WASHINGTON - The Pentagon has drawn up a new strategy, built on the 2002 "Bush doctrine" of pre-emptive military strikes, that would allow the US to make first use of nuclear weapons to thwart an a WMD attack against the country.
Under the scheme, developed by the Joint Chiefs of Staff but yet to be ratified by Donald Rumsfeld, the Defence Secretary, commanders would be able to request permission from the President to use nuclear weapons in a variety of scenarios.
According to the Washington Post, one possibility is an enemy that is using, or "is about to use" weapons of mass destruction against US military forces or civilian population.
Another is where nuclear weapons could be used against biological weapons that an enemy was close to using, and which could only be safely destroyed by nuclear weapons and their after-effects.
In practice, the strategy would update existing guidelines, drawn up in 1995 under the Clinton administration.
It would fit in with plans mooted by the Pentagon to develop a new generation of nuclear weapons, specifically designed to attack enemy bunkers of WMD, buried deep underground.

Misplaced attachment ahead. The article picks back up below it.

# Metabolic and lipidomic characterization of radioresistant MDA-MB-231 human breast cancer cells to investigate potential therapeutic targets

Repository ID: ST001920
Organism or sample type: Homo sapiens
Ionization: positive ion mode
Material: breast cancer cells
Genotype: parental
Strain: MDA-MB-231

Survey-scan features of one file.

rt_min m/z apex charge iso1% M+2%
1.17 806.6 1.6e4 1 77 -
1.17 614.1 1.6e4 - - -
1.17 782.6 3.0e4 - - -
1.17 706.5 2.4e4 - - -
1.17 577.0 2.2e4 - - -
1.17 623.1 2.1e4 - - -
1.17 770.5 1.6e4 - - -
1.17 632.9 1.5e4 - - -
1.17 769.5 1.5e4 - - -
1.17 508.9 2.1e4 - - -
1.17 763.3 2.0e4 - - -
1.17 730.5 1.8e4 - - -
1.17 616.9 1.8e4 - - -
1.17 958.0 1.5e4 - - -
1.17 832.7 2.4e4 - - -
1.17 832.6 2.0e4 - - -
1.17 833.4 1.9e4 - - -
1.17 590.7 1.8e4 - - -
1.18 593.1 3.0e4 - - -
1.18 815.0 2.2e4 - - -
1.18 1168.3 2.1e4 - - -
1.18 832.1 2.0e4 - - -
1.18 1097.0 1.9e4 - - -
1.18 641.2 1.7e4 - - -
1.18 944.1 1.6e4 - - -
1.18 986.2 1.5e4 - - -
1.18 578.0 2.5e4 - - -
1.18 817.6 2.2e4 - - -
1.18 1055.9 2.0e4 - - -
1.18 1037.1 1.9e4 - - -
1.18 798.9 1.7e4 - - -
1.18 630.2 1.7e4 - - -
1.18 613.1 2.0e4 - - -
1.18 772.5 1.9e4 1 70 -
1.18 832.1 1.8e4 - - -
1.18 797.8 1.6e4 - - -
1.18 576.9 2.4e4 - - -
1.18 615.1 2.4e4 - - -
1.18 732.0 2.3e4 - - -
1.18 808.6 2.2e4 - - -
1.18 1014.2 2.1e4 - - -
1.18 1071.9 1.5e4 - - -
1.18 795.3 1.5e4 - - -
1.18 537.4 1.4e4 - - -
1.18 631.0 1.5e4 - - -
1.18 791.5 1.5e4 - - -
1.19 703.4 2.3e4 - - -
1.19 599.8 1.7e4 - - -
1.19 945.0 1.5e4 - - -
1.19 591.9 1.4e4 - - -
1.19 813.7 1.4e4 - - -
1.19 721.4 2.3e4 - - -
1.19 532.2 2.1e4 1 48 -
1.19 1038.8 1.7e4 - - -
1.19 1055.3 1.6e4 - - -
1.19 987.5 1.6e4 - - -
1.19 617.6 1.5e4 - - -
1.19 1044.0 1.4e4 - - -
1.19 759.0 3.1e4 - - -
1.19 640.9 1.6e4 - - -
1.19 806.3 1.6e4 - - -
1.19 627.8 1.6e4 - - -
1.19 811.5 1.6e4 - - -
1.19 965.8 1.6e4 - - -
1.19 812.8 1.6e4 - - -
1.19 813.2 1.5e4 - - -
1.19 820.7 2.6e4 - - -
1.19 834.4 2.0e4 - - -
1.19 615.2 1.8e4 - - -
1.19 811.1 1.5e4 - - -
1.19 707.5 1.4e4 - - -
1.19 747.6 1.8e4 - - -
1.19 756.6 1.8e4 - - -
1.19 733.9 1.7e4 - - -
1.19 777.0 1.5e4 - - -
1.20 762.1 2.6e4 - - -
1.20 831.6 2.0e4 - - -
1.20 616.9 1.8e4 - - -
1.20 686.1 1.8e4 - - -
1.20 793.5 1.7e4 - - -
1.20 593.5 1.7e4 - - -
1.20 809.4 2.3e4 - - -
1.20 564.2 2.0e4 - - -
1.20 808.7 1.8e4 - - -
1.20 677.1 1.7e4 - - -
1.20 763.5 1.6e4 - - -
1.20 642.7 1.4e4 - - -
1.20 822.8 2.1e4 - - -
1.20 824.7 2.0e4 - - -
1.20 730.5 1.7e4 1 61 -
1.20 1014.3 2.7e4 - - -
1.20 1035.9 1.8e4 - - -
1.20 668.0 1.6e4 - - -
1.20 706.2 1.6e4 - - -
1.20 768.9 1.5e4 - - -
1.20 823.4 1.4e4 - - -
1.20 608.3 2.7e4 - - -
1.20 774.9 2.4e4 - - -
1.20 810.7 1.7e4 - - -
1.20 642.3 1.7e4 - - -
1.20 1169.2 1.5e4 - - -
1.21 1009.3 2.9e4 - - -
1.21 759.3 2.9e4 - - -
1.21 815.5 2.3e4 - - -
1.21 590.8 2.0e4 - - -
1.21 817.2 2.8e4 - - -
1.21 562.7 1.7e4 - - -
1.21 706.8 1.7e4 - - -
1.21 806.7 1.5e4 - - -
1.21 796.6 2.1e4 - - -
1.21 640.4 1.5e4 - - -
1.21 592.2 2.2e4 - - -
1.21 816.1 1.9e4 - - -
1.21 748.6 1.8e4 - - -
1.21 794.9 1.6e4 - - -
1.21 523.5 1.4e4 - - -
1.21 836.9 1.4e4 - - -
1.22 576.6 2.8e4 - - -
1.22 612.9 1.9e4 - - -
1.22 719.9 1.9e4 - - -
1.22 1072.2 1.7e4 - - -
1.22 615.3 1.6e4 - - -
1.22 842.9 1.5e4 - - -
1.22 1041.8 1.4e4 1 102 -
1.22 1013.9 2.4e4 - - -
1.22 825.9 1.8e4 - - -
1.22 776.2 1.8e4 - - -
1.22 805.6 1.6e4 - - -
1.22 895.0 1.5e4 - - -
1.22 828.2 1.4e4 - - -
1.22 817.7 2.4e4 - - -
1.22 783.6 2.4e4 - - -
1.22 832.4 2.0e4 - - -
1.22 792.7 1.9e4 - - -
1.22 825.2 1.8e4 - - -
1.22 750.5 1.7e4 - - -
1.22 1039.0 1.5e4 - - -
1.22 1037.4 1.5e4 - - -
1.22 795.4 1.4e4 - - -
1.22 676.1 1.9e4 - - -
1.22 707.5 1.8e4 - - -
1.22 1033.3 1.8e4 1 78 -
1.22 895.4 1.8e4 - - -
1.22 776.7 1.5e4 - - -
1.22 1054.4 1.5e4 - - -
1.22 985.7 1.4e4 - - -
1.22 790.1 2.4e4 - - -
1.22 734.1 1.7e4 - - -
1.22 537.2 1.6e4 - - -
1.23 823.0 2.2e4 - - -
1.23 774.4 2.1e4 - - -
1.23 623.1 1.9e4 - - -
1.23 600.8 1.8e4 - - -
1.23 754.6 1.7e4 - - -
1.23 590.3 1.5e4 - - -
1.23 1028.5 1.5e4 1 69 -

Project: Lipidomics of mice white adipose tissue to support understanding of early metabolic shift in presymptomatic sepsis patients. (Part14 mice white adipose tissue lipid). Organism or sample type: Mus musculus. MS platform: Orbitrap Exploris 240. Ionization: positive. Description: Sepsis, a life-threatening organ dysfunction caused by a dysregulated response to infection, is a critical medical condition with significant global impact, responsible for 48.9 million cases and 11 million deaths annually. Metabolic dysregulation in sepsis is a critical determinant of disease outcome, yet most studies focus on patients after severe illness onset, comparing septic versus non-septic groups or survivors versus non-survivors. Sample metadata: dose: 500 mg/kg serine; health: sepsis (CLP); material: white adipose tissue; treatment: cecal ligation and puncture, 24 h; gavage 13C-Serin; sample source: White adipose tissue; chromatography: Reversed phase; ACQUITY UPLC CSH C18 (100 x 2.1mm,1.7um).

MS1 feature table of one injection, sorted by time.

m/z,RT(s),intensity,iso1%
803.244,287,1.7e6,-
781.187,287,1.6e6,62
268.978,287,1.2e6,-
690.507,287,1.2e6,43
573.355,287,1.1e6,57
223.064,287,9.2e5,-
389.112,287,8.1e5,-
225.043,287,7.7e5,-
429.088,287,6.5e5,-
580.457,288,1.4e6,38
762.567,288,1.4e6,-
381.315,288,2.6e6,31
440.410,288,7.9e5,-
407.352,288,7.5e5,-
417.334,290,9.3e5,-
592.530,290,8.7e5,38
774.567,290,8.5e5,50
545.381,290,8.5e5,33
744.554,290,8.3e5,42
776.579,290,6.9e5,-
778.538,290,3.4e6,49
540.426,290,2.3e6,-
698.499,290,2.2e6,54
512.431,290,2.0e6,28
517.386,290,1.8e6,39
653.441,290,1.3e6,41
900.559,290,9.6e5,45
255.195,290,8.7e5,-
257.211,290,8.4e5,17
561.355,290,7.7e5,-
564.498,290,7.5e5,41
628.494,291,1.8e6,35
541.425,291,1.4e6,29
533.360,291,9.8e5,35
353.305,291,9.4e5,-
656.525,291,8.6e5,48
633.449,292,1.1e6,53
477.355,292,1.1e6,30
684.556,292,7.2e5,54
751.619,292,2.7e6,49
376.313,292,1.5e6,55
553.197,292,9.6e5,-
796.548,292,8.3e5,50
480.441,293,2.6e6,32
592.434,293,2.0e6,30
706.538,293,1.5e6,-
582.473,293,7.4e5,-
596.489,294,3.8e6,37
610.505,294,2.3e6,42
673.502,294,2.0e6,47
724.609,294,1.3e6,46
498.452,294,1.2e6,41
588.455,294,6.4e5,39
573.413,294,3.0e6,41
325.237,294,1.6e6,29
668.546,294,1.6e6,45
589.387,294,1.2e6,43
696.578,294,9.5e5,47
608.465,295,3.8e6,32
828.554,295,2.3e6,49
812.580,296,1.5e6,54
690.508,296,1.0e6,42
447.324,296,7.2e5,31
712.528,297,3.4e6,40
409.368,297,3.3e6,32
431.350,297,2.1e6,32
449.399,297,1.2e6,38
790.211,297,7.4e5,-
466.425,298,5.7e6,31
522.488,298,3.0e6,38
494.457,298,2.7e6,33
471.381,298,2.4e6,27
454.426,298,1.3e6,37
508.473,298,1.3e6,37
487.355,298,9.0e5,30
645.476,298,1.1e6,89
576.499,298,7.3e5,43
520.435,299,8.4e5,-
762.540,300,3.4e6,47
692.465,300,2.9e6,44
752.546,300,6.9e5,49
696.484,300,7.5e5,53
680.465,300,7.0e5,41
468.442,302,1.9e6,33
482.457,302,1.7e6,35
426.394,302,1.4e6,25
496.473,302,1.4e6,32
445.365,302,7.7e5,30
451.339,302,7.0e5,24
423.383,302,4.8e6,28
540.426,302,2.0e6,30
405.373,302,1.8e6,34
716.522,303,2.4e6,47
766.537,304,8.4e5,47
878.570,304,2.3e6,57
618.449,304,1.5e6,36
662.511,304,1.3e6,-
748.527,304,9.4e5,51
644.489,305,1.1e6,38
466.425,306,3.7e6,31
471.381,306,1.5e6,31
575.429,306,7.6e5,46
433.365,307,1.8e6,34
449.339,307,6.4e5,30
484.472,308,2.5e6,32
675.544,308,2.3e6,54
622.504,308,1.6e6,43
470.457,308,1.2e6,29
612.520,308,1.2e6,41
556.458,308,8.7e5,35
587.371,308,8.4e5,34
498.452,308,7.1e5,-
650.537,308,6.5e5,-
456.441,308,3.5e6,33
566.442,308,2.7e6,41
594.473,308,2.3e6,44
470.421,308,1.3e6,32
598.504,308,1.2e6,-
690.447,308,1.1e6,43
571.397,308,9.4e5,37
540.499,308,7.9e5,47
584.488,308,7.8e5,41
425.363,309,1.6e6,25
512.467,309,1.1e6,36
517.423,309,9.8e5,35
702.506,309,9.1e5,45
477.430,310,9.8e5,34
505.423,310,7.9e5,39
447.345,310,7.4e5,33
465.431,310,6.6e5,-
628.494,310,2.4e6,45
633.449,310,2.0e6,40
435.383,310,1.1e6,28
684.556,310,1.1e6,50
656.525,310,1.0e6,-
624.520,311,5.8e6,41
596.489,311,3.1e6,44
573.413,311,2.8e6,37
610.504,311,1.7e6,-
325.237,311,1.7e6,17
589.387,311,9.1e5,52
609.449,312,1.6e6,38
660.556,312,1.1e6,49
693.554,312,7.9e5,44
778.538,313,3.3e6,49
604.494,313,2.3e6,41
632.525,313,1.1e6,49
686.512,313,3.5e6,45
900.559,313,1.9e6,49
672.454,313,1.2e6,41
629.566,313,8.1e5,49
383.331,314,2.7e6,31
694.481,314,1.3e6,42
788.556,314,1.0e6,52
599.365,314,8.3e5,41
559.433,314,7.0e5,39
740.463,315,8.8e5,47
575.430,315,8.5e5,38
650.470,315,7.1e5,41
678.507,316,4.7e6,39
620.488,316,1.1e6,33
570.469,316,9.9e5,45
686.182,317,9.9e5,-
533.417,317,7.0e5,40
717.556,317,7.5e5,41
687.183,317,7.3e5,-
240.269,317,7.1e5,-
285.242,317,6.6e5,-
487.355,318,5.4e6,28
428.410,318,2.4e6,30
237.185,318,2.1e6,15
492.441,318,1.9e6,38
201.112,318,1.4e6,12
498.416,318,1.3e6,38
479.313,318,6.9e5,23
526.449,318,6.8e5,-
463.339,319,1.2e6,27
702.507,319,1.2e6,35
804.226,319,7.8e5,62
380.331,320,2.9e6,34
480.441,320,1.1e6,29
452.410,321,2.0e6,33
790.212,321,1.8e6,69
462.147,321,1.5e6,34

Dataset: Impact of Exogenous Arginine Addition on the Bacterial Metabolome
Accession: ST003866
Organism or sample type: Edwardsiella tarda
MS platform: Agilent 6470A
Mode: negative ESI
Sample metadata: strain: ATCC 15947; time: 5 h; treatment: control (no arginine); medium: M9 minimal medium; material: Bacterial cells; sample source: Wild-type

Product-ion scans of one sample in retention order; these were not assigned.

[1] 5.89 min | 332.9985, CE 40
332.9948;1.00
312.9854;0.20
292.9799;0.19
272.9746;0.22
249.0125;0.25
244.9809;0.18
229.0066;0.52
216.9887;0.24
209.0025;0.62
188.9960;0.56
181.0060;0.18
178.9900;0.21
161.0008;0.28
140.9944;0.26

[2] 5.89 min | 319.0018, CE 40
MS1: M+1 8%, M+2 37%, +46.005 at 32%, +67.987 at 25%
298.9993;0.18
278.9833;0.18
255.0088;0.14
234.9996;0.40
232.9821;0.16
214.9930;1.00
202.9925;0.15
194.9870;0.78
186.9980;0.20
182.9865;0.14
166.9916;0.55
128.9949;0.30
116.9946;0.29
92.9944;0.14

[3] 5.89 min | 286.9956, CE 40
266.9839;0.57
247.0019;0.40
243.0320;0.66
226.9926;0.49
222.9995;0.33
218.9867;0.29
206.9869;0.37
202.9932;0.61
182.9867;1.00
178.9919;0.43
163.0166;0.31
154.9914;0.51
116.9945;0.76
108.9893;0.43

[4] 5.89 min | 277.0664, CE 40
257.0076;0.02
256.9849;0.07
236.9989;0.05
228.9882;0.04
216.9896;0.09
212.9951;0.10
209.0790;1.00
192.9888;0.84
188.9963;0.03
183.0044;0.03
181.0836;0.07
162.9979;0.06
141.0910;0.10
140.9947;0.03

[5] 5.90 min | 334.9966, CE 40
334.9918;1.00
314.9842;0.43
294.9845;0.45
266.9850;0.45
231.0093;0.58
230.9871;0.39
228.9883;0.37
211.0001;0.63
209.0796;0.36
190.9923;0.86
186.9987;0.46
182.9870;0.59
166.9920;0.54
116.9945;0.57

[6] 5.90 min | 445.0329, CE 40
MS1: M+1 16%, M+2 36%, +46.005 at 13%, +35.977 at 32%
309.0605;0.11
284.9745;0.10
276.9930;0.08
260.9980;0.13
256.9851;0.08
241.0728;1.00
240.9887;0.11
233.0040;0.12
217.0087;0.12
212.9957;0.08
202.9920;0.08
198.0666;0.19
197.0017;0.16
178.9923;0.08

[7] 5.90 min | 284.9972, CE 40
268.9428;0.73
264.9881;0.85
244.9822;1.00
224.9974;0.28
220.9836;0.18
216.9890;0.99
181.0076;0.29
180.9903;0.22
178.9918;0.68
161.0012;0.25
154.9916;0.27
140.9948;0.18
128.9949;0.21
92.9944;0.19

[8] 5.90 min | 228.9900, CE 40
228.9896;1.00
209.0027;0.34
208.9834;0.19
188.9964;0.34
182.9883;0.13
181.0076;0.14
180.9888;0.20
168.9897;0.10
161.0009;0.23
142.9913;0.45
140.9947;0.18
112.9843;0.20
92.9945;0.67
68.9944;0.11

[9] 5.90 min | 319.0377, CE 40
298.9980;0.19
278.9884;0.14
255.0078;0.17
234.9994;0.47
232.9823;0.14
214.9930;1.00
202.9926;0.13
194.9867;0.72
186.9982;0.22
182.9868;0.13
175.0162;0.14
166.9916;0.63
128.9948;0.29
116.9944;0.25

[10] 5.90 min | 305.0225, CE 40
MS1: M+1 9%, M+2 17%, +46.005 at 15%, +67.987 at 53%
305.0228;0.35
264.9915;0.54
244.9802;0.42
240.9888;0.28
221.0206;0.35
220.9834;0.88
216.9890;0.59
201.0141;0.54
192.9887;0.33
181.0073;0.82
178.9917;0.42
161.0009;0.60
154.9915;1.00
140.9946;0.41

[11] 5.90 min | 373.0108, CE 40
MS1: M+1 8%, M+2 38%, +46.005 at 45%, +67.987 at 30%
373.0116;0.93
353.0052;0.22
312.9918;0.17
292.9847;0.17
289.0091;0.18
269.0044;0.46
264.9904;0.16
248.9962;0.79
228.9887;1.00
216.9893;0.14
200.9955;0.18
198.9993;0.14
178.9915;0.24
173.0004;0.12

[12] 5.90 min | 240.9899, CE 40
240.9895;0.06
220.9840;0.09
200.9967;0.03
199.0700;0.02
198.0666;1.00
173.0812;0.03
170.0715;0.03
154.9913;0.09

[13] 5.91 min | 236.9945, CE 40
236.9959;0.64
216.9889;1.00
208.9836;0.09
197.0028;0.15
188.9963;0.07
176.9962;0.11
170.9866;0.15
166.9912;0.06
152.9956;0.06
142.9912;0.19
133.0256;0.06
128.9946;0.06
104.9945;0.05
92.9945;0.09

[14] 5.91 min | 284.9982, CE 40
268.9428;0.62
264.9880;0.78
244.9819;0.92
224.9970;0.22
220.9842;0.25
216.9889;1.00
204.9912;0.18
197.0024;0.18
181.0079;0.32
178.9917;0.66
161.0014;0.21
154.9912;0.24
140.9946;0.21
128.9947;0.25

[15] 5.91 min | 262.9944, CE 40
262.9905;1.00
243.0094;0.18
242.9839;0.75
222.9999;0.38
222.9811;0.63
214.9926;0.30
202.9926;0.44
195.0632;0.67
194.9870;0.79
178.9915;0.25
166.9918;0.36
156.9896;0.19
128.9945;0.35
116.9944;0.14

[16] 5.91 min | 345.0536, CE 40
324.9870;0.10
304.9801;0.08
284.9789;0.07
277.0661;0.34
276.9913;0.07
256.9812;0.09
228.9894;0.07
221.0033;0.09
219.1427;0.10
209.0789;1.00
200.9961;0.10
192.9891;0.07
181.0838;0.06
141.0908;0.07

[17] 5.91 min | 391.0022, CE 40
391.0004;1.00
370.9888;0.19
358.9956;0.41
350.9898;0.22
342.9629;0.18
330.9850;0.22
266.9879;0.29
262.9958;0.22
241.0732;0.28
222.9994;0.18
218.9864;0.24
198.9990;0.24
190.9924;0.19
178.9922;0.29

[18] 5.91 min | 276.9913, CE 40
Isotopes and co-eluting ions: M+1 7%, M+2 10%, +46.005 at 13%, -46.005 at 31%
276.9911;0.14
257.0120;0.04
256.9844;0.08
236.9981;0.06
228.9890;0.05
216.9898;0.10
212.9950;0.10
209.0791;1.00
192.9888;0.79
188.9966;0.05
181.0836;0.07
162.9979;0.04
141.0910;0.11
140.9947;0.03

But Congress has thus far declined to provide funds for a study into the so-called "robust nuclear earth penetrator", not least because of criticism that such a move would make a mockery of US-led efforts to prevent nuclear weapons proliferation, and make it more, rather than less likely, that such weapons would be employed.
However the Pentagon document argues that proliferation has already made it more likely that nuclear weapons could be used.
It claims that some 30 nations have WMD programmes -- not to mention terrorists, or "non-state actors" as they are described, acting either independently or under the sponsorship of a state opposed to the US.
It also points out that even during the Cold War the US refused to commit itself to a "no first use" of nuclear weapons.